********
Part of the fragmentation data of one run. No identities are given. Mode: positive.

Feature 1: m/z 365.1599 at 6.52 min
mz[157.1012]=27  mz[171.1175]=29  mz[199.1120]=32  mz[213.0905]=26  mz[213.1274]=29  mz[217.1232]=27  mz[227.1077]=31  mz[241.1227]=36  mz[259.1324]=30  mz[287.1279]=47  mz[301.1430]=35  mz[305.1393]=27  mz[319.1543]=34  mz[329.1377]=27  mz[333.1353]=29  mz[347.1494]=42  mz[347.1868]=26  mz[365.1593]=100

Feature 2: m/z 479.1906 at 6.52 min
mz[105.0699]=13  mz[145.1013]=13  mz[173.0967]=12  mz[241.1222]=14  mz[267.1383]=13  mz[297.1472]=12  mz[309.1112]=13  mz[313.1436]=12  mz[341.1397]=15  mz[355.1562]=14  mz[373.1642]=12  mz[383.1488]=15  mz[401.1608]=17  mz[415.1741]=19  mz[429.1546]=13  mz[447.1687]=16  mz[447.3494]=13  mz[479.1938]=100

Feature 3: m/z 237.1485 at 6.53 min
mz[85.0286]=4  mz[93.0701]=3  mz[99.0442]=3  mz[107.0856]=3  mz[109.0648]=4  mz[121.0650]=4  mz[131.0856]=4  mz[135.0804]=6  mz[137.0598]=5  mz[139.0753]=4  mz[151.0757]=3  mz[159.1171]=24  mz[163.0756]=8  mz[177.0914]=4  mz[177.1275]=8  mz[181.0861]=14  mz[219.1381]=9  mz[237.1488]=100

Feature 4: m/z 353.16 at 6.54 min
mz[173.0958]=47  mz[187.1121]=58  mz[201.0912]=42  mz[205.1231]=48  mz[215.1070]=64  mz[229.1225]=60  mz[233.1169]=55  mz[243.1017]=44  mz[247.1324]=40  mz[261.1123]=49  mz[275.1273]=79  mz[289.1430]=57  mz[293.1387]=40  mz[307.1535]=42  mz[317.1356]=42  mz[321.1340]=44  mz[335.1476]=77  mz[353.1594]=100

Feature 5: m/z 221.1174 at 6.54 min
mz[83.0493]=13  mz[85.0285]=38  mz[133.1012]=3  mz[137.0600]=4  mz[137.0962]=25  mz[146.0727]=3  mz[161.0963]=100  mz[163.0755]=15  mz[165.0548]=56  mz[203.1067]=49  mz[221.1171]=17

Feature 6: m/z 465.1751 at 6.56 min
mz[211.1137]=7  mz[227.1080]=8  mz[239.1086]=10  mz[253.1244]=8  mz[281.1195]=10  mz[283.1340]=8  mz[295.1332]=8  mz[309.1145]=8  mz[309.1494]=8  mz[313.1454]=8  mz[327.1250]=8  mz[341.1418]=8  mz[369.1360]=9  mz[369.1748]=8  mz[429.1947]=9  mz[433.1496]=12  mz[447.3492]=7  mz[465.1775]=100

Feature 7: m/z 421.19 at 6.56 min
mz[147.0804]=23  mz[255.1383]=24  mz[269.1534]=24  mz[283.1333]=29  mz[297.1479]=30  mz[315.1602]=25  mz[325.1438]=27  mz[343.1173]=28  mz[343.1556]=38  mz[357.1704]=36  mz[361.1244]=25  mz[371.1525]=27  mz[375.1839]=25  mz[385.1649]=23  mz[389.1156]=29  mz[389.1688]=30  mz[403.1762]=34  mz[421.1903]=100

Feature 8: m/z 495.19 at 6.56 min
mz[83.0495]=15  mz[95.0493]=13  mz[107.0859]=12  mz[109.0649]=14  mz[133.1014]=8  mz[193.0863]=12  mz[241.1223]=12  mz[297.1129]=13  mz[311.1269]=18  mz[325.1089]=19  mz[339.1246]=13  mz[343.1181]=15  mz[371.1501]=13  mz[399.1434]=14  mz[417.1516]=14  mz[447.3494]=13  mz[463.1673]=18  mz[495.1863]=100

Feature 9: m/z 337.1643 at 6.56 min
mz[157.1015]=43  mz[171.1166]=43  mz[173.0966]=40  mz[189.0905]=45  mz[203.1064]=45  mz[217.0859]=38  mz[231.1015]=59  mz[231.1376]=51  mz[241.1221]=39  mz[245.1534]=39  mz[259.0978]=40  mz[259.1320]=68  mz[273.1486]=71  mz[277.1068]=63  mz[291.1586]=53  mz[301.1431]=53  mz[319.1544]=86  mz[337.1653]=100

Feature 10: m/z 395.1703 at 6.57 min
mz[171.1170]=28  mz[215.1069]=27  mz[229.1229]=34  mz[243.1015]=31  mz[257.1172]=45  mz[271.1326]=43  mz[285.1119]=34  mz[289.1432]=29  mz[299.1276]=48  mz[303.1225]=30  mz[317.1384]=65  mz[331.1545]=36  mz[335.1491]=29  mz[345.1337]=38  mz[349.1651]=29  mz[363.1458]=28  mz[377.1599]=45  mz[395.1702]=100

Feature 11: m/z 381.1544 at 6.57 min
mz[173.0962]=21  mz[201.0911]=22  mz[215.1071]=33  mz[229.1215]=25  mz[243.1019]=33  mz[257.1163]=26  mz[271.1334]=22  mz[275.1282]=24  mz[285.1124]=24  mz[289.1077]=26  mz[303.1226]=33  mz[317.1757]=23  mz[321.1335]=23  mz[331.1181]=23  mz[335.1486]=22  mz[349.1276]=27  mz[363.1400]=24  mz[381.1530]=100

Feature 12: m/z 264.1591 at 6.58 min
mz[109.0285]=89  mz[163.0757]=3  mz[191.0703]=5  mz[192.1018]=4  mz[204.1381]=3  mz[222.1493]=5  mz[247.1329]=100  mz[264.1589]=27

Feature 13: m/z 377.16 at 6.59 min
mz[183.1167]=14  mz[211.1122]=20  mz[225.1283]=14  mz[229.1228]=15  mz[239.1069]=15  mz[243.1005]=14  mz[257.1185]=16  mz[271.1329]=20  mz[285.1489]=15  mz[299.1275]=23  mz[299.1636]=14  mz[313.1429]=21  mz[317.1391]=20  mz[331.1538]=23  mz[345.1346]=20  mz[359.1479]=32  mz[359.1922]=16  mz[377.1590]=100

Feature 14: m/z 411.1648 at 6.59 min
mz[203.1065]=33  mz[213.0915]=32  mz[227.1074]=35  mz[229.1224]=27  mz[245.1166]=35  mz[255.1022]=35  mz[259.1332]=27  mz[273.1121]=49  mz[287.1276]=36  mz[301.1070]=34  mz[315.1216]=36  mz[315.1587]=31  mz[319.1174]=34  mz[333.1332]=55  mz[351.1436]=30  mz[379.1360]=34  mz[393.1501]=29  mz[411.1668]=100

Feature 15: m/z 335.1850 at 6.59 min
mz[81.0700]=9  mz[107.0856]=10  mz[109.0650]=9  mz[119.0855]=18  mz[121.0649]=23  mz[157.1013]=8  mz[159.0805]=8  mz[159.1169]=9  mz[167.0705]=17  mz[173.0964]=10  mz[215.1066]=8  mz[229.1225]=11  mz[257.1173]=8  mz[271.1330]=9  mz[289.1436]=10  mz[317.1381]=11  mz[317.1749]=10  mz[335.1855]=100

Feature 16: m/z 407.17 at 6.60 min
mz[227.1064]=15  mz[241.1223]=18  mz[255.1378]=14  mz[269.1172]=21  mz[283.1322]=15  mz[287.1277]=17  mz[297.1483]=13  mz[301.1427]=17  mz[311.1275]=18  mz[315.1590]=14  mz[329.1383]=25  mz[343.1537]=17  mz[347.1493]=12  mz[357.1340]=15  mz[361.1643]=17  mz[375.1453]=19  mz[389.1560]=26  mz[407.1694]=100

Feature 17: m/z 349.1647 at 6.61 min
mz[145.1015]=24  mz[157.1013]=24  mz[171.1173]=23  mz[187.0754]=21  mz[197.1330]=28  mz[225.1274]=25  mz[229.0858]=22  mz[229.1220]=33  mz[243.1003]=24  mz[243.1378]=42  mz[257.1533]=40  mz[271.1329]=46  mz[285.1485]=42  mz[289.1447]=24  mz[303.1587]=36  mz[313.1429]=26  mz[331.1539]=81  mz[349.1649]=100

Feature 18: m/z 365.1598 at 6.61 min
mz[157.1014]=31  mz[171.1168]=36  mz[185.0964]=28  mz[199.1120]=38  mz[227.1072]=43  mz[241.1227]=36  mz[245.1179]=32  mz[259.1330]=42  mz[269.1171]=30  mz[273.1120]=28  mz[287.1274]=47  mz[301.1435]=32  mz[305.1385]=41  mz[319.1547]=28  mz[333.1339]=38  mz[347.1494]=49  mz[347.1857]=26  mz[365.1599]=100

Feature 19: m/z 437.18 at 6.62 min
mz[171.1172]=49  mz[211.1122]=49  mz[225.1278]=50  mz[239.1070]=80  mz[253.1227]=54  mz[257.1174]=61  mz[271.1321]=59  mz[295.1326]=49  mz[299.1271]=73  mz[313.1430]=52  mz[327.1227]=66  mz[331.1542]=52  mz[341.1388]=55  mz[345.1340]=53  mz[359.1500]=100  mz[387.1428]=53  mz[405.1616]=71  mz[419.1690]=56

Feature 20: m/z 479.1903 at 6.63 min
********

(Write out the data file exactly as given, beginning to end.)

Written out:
Part of the fragmentation data of one run. No identities are given. Mode: positive.

Feature 1: m/z 365.1599 at 6.52 min
mz[157.1012]=27  mz[171.1175]=29  mz[199.1120]=32  mz[213.0905]=26  mz[213.1274]=29  mz[217.1232]=27  mz[227.1077]=31  mz[241.1227]=36  mz[259.1324]=30  mz[287.1279]=47  mz[301.1430]=35  mz[305.1393]=27  mz[319.1543]=34  mz[329.1377]=27  mz[333.1353]=29  mz[347.1494]=42  mz[347.1868]=26  mz[365.1593]=100

Feature 2: m/z 479.1906 at 6.52 min
mz[105.0699]=13  mz[145.1013]=13  mz[173.0967]=12  mz[241.1222]=14  mz[267.1383]=13  mz[297.1472]=12  mz[309.1112]=13  mz[313.1436]=12  mz[341.1397]=15  mz[355.1562]=14  mz[373.1642]=12  mz[383.1488]=15  mz[401.1608]=17  mz[415.1741]=19  mz[429.1546]=13  mz[447.1687]=16  mz[447.3494]=13  mz[479.1938]=100

Feature 3: m/z 237.1485 at 6.53 min
mz[85.0286]=4  mz[93.0701]=3  mz[99.0442]=3  mz[107.0856]=3  mz[109.0648]=4  mz[121.0650]=4  mz[131.0856]=4  mz[135.0804]=6  mz[137.0598]=5  mz[139.0753]=4  mz[151.0757]=3  mz[159.1171]=24  mz[163.0756]=8  mz[177.0914]=4  mz[177.1275]=8  mz[181.0861]=14  mz[219.1381]=9  mz[237.1488]=100

Feature 4: m/z 353.16 at 6.54 min
mz[173.0958]=47  mz[187.1121]=58  mz[201.0912]=42  mz[205.1231]=48  mz[215.1070]=64  mz[229.1225]=60  mz[233.1169]=55  mz[243.1017]=44  mz[247.1324]=40  mz[261.1123]=49  mz[275.1273]=79  mz[289.1430]=57  mz[293.1387]=40  mz[307.1535]=42  mz[317.1356]=42  mz[321.1340]=44  mz[335.1476]=77  mz[353.1594]=100

Feature 5: m/z 221.1174 at 6.54 min
mz[83.0493]=13  mz[85.0285]=38  mz[133.1012]=3  mz[137.0600]=4  mz[137.0962]=25  mz[146.0727]=3  mz[161.0963]=100  mz[163.0755]=15  mz[165.0548]=56  mz[203.1067]=49  mz[221.1171]=17

Feature 6: m/z 465.1751 at 6.56 min
mz[211.1137]=7  mz[227.1080]=8  mz[239.1086]=10  mz[253.1244]=8  mz[281.1195]=10  mz[283.1340]=8  mz[295.1332]=8  mz[309.1145]=8  mz[309.1494]=8  mz[313.1454]=8  mz[327.1250]=8  mz[341.1418]=8  mz[369.1360]=9  mz[369.1748]=8  mz[429.1947]=9  mz[433.1496]=12  mz[447.3492]=7  mz[465.1775]=100

Feature 7: m/z 421.19 at 6.56 min
mz[147.0804]=23  mz[255.1383]=24  mz[269.1534]=24  mz[283.1333]=29  mz[297.1479]=30  mz[315.1602]=25  mz[325.1438]=27  mz[343.1173]=28  mz[343.1556]=38  mz[357.1704]=36  mz[361.1244]=25  mz[371.1525]=27  mz[375.1839]=25  mz[385.1649]=23  mz[389.1156]=29  mz[389.1688]=30  mz[403.1762]=34  mz[421.1903]=100

Feature 8: m/z 495.19 at 6.56 min
mz[83.0495]=15  mz[95.0493]=13  mz[107.0859]=12  mz[109.0649]=14  mz[133.1014]=8  mz[193.0863]=12  mz[241.1223]=12  mz[297.1129]=13  mz[311.1269]=18  mz[325.1089]=19  mz[339.1246]=13  mz[343.1181]=15  mz[371.1501]=13  mz[399.1434]=14  mz[417.1516]=14  mz[447.3494]=13  mz[463.1673]=18  mz[495.1863]=100

Feature 9: m/z 337.1643 at 6.56 min
mz[157.1015]=43  mz[171.1166]=43  mz[173.0966]=40  mz[189.0905]=45  mz[203.1064]=45  mz[217.0859]=38  mz[231.1015]=59  mz[231.1376]=51  mz[241.1221]=39  mz[245.1534]=39  mz[259.0978]=40  mz[259.1320]=68  mz[273.1486]=71  mz[277.1068]=63  mz[291.1586]=53  mz[301.1431]=53  mz[319.1544]=86  mz[337.1653]=100

Feature 10: m/z 395.1703 at 6.57 min
mz[171.1170]=28  mz[215.1069]=27  mz[229.1229]=34  mz[243.1015]=31  mz[257.1172]=45  mz[271.1326]=43  mz[285.1119]=34  mz[289.1432]=29  mz[299.1276]=48  mz[303.1225]=30  mz[317.1384]=65  mz[331.1545]=36  mz[335.1491]=29  mz[345.1337]=38  mz[349.1651]=29  mz[363.1458]=28  mz[377.1599]=45  mz[395.1702]=100

Feature 11: m/z 381.1544 at 6.57 min
mz[173.0962]=21  mz[201.0911]=22  mz[215.1071]=33  mz[229.1215]=25  mz[243.1019]=33  mz[257.1163]=26  mz[271.1334]=22  mz[275.1282]=24  mz[285.1124]=24  mz[289.1077]=26  mz[303.1226]=33  mz[317.1757]=23  mz[321.1335]=23  mz[331.1181]=23  mz[335.1486]=22  mz[349.1276]=27  mz[363.1400]=24  mz[381.1530]=100

Feature 12: m/z 264.1591 at 6.58 min
mz[109.0285]=89  mz[163.0757]=3  mz[191.0703]=5  mz[192.1018]=4  mz[204.1381]=3  mz[222.1493]=5  mz[247.1329]=100  mz[264.1589]=27

Feature 13: m/z 377.16 at 6.59 min
mz[183.1167]=14  mz[211.1122]=20  mz[225.1283]=14  mz[229.1228]=15  mz[239.1069]=15  mz[243.1005]=14  mz[257.1185]=16  mz[271.1329]=20  mz[285.1489]=15  mz[299.1275]=23  mz[299.1636]=14  mz[313.1429]=21  mz[317.1391]=20  mz[331.1538]=23  mz[345.1346]=20  mz[359.1479]=32  mz[359.1922]=16  mz[377.1590]=100

Feature 14: m/z 411.1648 at 6.59 min
mz[203.1065]=33  mz[213.0915]=32  mz[227.1074]=35  mz[229.1224]=27  mz[245.1166]=35  mz[255.1022]=35  mz[259.1332]=27  mz[273.1121]=49  mz[287.1276]=36  mz[301.1070]=34  mz[315.1216]=36  mz[315.1587]=31  mz[319.1174]=34  mz[333.1332]=55  mz[351.1436]=30  mz[379.1360]=34  mz[393.1501]=29  mz[411.1668]=100

Feature 15: m/z 335.1850 at 6.59 min
mz[81.0700]=9  mz[107.0856]=10  mz[109.0650]=9  mz[119.0855]=18  mz[121.0649]=23  mz[157.1013]=8  mz[159.0805]=8  mz[159.1169]=9  mz[167.0705]=17  mz[173.0964]=10  mz[215.1066]=8  mz[229.1225]=11  mz[257.1173]=8  mz[271.1330]=9  mz[289.1436]=10  mz[317.1381]=11  mz[317.1749]=10  mz[335.1855]=100

Feature 16: m/z 407.17 at 6.60 min
mz[227.1064]=15  mz[241.1223]=18  mz[255.1378]=14  mz[269.1172]=21  mz[283.1322]=15  mz[287.1277]=17  mz[297.1483]=13  mz[301.1427]=17  mz[311.1275]=18  mz[315.1590]=14  mz[329.1383]=25  mz[343.1537]=17  mz[347.1493]=12  mz[357.1340]=15  mz[361.1643]=17  mz[375.1453]=19  mz[389.1560]=26  mz[407.1694]=100

Feature 17: m/z 349.1647 at 6.61 min
mz[145.1015]=24  mz[157.1013]=24  mz[171.1173]=23  mz[187.0754]=21  mz[197.1330]=28  mz[225.1274]=25  mz[229.0858]=22  mz[229.1220]=33  mz[243.1003]=24  mz[243.1378]=42  mz[257.1533]=40  mz[271.1329]=46  mz[285.1485]=42  mz[289.1447]=24  mz[303.1587]=36  mz[313.1429]=26  mz[331.1539]=81  mz[349.1649]=100

Feature 18: m/z 365.1598 at 6.61 min
mz[157.1014]=31  mz[171.1168]=36  mz[185.0964]=28  mz[199.1120]=38  mz[227.1072]=43  mz[241.1227]=36  mz[245.1179]=32  mz[259.1330]=42  mz[269.1171]=30  mz[273.1120]=28  mz[287.1274]=47  mz[301.1435]=32  mz[305.1385]=41  mz[319.1547]=28  mz[333.1339]=38  mz[347.1494]=49  mz[347.1857]=26  mz[365.1599]=100

Feature 19: m/z 437.18 at 6.62 min
mz[171.1172]=49  mz[211.1122]=49  mz[225.1278]=50  mz[239.1070]=80  mz[253.1227]=54  mz[257.1174]=61  mz[271.1321]=59  mz[295.1326]=49  mz[299.1271]=73  mz[313.1430]=52  mz[327.1227]=66  mz[331.1542]=52  mz[341.1388]=55  mz[345.1340]=53  mz[359.1500]=100  mz[387.1428]=53  mz[405.1616]=71  mz[419.1690]=56

Feature 20: m/z 479.1903 at 6.63 min